Innovation Fellow: Professor Graham Finlayson
Prof Graham Finlayson commenced on a path of entrepreneurship at a young age. At the age of 16, he and a school-friend started a company, High Tech Software, and developed a game simulating the stock market that was on sale on the high street including at WHSmith . One novel aspect of the game was that it was playable in 7 European languages, including Danish and Hungarian. High Tech Software also was on stand at the PC World exhibition in Earl’s Court in 1984 and 85.
Prof Finlayson then started his academic career by studying for a BSc in Computer Science at the University of Strathclyde from 1985-89. Then he moved to Vancouver, Canada where he studied for his MSc and PhD degrees which were awarded from Simon Fraser University in 1992 and 1995. His PhD dissertation was awarded the Dean’s medal for the Faculty of Applied Sciences. His post-graduate research focused on the image processing needed to take the image recorded on a camera sensor to the final rendered photo.
He was awarded a lectureship at the University of York in 1995 and he then left to co-found, as a Reader, the Colour and Imaging Institute at the University of Derby in 1997. Graham joined UEA in 1999 when he was offered a full professorship aged just 30 years old. He remains the youngest person ever to be awarded a professorship at the University of East Anglia. As a Professor at UEA he has led a large team of researchers across a broad range of areas including, colour imaging; computer vision; colour science; artificial intelligence; and computational geometry.
Perhaps unsurprisingly, given he founded a software company as a school pupil, Prof Finlayson has always been interested in commercialising his research. His work to determine the colour of the prevailing illuminant (the “white balance problem” in photography) was exploited in Hewlett Packard’s Photosmart cameras and Photosmart’s illuminant estimation was lauded in the press . He also helped Foveon Inc to develop their ‘Fill Light’ photo-processing software . These successes naturally led Prof Finlayson to consider developing the IP for his own company (since it was evidently commercially valuable).
Professor Graham Finlayson receiving his Impact and Innovation Award from UEA's former Chancellor Dame Karen Jones DBE, former Pro-Vice- Chancellor Professor David Richardson and former Pro-Vice-Chancellor (Research and Innovation) Professor Fiona Lettice.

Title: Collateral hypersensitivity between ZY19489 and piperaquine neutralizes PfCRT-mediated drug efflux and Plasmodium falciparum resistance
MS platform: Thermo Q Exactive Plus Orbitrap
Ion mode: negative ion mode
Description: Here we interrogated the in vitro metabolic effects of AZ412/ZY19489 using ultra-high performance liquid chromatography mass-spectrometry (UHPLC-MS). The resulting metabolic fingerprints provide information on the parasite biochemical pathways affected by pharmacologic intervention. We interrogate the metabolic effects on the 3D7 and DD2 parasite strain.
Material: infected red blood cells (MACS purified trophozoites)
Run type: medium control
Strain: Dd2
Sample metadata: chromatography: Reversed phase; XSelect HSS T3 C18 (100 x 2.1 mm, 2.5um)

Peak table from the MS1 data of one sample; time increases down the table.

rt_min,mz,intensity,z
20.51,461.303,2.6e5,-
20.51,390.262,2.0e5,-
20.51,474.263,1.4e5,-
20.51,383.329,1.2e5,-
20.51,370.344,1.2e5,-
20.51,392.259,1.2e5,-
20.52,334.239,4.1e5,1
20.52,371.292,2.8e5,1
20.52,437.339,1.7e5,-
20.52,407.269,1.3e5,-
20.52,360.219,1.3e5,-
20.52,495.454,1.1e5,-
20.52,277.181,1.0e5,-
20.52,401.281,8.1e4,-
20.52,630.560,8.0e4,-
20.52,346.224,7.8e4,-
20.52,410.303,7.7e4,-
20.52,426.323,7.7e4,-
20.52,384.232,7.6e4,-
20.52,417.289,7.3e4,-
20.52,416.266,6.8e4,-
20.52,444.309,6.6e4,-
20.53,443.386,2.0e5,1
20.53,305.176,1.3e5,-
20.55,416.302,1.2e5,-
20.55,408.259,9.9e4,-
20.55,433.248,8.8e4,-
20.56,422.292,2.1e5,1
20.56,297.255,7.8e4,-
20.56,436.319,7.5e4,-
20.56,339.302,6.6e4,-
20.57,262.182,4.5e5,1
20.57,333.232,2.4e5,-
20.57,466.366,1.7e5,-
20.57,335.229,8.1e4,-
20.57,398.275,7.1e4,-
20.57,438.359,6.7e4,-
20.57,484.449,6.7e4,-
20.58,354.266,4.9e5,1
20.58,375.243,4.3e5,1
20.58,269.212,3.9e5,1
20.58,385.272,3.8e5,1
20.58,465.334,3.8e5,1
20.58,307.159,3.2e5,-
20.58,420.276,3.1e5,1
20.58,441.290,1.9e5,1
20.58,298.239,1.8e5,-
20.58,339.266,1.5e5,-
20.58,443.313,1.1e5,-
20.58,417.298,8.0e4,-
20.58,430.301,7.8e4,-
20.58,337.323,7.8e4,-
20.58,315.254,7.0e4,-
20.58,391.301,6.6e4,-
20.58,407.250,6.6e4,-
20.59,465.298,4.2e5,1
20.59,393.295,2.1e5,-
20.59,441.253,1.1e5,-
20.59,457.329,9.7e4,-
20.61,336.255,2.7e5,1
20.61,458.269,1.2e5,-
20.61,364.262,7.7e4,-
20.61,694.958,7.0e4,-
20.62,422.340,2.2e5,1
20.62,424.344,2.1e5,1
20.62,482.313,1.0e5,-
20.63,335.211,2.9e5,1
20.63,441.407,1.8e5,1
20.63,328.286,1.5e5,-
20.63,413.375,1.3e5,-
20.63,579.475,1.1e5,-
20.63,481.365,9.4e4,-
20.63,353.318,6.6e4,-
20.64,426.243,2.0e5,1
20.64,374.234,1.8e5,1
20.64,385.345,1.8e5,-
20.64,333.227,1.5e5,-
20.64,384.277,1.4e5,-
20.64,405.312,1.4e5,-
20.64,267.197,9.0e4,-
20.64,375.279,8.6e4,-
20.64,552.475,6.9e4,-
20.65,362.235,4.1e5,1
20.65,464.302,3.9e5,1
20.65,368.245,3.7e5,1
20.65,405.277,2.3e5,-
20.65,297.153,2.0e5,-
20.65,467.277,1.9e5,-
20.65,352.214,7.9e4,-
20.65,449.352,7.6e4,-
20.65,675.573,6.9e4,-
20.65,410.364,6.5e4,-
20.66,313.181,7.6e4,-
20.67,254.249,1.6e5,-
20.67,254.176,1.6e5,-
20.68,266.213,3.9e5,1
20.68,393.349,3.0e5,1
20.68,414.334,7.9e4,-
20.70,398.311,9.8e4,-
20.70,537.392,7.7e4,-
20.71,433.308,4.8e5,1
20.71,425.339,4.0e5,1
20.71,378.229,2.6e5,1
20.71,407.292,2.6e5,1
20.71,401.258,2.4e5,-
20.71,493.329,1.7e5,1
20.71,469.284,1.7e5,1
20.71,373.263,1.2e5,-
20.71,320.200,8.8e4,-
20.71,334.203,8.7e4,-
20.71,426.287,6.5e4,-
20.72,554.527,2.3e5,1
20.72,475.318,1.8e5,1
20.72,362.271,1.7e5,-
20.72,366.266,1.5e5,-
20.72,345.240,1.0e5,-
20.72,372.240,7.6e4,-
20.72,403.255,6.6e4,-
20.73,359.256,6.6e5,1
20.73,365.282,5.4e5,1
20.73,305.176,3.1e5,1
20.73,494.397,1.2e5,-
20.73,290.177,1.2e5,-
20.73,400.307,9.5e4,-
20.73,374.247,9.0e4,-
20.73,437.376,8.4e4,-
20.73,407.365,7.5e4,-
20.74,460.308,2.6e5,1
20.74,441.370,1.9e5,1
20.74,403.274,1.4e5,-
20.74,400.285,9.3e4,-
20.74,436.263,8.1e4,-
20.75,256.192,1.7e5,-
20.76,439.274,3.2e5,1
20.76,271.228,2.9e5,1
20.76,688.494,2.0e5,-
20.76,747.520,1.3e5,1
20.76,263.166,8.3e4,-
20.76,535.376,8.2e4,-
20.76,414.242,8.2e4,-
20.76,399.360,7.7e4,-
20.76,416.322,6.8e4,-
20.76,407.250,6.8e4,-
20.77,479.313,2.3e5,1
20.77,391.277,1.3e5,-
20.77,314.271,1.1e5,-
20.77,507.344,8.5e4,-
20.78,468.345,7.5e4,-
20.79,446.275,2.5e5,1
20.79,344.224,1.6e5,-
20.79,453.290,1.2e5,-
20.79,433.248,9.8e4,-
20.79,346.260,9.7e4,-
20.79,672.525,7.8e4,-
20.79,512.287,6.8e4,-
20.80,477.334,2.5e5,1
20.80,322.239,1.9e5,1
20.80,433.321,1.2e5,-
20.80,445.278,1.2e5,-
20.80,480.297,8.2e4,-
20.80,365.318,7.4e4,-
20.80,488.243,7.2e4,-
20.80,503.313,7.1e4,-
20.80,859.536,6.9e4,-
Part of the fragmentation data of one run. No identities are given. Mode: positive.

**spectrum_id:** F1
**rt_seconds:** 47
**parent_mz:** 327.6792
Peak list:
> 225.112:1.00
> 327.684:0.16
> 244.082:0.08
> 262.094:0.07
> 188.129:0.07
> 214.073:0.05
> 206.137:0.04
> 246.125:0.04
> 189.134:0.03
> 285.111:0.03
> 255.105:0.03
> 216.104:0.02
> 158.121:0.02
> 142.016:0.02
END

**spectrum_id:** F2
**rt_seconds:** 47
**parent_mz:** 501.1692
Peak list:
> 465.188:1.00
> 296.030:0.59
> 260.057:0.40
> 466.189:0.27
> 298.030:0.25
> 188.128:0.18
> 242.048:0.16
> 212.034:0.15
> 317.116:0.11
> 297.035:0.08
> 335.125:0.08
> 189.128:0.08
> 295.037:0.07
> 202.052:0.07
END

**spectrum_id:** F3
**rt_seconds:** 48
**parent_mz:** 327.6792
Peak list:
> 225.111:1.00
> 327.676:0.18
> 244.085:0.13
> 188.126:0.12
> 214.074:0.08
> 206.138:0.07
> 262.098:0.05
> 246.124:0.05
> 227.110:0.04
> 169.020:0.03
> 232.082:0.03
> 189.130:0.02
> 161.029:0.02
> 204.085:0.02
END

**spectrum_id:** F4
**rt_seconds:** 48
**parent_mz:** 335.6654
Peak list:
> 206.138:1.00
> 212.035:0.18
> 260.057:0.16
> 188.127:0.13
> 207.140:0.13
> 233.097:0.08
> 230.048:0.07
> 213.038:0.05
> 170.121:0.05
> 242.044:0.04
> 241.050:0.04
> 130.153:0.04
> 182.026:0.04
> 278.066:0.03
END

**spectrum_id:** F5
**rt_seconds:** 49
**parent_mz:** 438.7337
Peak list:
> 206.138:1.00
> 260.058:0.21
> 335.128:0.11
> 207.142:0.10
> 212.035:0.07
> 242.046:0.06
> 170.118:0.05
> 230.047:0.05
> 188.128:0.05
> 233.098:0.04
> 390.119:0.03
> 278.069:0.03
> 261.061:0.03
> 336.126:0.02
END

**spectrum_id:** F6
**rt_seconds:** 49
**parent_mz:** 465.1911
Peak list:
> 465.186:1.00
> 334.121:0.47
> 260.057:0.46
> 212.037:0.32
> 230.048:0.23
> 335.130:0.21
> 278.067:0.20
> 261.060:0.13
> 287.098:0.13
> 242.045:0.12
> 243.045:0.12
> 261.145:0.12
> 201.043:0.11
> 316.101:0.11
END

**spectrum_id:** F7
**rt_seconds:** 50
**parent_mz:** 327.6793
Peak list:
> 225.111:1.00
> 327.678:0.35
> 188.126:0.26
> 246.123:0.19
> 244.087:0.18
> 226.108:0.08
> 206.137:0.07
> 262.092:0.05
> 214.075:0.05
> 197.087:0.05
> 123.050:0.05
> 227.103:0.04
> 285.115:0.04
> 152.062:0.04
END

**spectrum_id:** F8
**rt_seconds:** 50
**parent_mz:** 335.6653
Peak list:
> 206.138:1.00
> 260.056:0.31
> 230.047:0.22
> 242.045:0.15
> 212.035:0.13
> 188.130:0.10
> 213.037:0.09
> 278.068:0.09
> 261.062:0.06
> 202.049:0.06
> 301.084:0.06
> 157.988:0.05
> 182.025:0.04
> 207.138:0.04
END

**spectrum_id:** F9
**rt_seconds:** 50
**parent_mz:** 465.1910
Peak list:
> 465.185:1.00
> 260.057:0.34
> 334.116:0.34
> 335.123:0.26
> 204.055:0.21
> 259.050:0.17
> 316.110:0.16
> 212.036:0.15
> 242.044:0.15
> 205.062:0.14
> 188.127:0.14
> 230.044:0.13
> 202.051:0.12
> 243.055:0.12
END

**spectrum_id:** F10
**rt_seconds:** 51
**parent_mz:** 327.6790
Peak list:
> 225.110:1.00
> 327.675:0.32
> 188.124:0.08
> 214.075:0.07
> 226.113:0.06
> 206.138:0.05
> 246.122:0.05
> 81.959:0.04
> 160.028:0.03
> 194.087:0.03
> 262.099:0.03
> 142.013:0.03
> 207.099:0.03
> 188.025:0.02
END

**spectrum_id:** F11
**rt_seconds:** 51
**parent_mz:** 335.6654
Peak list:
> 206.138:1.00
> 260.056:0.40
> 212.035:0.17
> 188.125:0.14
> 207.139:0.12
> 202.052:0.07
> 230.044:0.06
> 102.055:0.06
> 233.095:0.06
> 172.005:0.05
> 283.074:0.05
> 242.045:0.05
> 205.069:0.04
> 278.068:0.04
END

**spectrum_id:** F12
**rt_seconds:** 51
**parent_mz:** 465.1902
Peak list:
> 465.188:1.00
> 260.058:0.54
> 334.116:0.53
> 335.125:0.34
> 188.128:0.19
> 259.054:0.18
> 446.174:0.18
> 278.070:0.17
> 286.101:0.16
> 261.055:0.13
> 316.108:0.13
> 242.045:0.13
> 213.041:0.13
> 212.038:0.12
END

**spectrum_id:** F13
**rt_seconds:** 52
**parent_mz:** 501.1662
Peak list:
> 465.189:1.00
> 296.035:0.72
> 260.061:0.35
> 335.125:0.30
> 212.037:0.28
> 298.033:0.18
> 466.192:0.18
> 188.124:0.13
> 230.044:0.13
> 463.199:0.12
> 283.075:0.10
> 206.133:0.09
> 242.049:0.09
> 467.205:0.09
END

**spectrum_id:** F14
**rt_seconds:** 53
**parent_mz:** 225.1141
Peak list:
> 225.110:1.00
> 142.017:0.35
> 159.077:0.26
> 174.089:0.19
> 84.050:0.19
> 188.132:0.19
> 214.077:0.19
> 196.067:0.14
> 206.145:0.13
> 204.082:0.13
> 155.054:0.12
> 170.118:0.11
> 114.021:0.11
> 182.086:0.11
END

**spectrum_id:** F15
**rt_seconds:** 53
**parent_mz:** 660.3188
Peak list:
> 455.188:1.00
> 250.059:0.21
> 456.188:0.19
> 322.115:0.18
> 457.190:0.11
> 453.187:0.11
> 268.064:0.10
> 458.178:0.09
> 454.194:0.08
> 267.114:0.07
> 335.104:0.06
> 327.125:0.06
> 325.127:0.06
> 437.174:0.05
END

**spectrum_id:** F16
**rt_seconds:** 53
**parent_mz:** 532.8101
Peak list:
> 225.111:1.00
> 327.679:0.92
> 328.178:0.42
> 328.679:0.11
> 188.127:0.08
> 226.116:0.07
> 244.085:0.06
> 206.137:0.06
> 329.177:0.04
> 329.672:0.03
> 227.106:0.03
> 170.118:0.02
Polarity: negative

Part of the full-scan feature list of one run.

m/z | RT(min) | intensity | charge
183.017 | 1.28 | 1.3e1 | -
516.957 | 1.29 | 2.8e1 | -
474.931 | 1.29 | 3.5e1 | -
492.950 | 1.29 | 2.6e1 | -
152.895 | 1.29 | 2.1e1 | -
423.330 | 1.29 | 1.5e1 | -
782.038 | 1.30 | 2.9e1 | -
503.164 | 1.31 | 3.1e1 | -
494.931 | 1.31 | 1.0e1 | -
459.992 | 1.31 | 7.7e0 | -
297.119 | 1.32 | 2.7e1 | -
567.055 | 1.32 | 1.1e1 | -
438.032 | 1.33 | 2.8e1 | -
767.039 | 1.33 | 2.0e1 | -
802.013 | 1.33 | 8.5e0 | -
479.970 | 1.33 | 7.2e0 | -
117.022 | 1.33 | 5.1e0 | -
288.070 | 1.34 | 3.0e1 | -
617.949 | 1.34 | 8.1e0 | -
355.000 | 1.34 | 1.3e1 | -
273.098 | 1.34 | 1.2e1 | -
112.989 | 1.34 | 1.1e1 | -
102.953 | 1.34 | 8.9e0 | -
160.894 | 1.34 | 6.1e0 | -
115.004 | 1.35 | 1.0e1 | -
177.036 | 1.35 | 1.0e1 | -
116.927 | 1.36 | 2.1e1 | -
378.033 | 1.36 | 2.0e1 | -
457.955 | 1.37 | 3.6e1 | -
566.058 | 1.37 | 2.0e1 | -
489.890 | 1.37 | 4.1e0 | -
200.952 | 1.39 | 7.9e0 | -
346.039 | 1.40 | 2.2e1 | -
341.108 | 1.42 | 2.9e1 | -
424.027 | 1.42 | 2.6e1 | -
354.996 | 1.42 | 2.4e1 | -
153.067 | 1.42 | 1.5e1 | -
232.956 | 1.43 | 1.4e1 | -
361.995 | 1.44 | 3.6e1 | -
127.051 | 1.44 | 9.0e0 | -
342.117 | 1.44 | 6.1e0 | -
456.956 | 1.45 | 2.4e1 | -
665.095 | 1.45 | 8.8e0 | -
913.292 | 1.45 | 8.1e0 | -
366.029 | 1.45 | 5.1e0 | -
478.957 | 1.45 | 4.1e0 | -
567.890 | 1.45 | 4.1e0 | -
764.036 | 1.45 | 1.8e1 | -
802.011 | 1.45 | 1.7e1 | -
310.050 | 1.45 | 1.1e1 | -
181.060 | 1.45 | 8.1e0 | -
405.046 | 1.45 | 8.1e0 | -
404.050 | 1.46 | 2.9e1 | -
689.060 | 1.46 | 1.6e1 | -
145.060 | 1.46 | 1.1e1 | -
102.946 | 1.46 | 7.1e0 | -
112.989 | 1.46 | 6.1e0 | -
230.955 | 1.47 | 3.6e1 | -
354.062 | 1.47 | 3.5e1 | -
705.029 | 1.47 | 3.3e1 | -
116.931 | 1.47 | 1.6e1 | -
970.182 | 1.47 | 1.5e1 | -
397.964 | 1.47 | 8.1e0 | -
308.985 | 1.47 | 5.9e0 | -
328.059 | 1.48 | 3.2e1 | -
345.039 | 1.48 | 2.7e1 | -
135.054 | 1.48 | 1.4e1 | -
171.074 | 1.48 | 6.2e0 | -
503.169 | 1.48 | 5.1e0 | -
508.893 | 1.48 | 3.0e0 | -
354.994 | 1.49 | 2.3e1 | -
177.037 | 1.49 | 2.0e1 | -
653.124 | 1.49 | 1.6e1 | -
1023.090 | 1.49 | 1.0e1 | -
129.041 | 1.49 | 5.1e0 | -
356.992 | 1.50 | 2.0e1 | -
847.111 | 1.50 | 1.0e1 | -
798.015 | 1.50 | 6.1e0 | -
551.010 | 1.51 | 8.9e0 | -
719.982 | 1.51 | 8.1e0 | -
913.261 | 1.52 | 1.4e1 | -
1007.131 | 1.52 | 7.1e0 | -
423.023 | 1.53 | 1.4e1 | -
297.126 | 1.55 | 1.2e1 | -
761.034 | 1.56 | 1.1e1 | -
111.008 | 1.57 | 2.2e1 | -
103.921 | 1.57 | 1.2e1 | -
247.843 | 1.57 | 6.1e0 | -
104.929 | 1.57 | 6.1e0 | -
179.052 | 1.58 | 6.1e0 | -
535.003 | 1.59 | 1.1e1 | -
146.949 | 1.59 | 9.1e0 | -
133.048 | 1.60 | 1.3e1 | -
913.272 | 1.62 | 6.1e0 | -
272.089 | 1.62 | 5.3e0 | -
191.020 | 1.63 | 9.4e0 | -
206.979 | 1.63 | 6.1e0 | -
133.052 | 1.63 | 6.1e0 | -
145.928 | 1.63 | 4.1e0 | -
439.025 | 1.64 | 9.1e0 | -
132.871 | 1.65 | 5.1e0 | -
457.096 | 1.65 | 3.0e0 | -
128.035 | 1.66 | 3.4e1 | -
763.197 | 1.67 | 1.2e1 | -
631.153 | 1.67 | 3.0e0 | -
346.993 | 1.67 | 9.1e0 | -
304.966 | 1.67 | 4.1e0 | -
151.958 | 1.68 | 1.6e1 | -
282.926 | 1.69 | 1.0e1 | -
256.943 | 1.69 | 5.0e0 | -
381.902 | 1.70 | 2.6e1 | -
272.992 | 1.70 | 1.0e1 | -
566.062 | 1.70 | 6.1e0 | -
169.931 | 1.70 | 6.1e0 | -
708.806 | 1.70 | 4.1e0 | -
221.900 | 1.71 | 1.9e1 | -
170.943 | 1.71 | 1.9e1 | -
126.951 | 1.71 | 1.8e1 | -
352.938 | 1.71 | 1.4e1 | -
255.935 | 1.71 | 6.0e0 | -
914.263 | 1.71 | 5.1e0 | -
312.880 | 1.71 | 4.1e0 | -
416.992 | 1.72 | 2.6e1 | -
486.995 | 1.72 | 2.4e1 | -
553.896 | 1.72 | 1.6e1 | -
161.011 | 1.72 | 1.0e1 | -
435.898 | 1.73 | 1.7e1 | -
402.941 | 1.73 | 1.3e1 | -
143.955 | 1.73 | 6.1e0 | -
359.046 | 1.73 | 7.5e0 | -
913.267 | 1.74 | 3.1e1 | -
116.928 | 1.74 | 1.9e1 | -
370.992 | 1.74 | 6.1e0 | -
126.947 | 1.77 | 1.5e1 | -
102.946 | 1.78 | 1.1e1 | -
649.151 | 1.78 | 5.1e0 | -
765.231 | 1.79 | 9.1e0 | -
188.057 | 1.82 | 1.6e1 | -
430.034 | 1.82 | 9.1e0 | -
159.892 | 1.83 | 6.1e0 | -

In 2006 Prof Finlayson spun-out from UEA Imsense Ltd, which produced ground-breaking software to enhance digital photos and improve the quality. In the physical world the clouds in the sky can be thousands of times brighter than objects inside cast shadows. Yet, devices such as smartphones can only reproduce a few hundreds of brightness levels. Imsense developed novel technology to compress the dynamic range of an image in making a pleasant image reproduction.
Starting in 2011, Prof Finlayson founded, with Dr David Connah (UEA) and Prof Mark Drew (Simon Fraser University) Spectral Edge Ltd. Spectral Edge developed novel image fusion algorithms that could be applied in remote sensing, automotive imaging and smart phones. The company grew to 20 people in 2019 when it too was acquired by an industry major.
Academically, Prof Finlayson leads the Colour and Imaging Lab, which is one of the most successful research units at UEA: its impact is evidenced by more than 300-refereed papers, over 12,000 citations, more than £15 million in grant and investment funding, and more than 20 PhDs graduated.
Prof Finlayson is the recipient of the Philip Leverhulme prize and a Royal Society-Wolfson merit award. He is a Fellow of the Institute for Engineering Technology, the Society for Imaging Science and Technology and the Royal Photographic Society (RPS). The RPS also awarded Prof Finlayson the Davies Medal for his contribution to the photographic industry.
For more information on this story, the Colour and Imaging Lab at UEA, or to find out more about UEA spinouts and licensing opportunities, please email: email@example.com.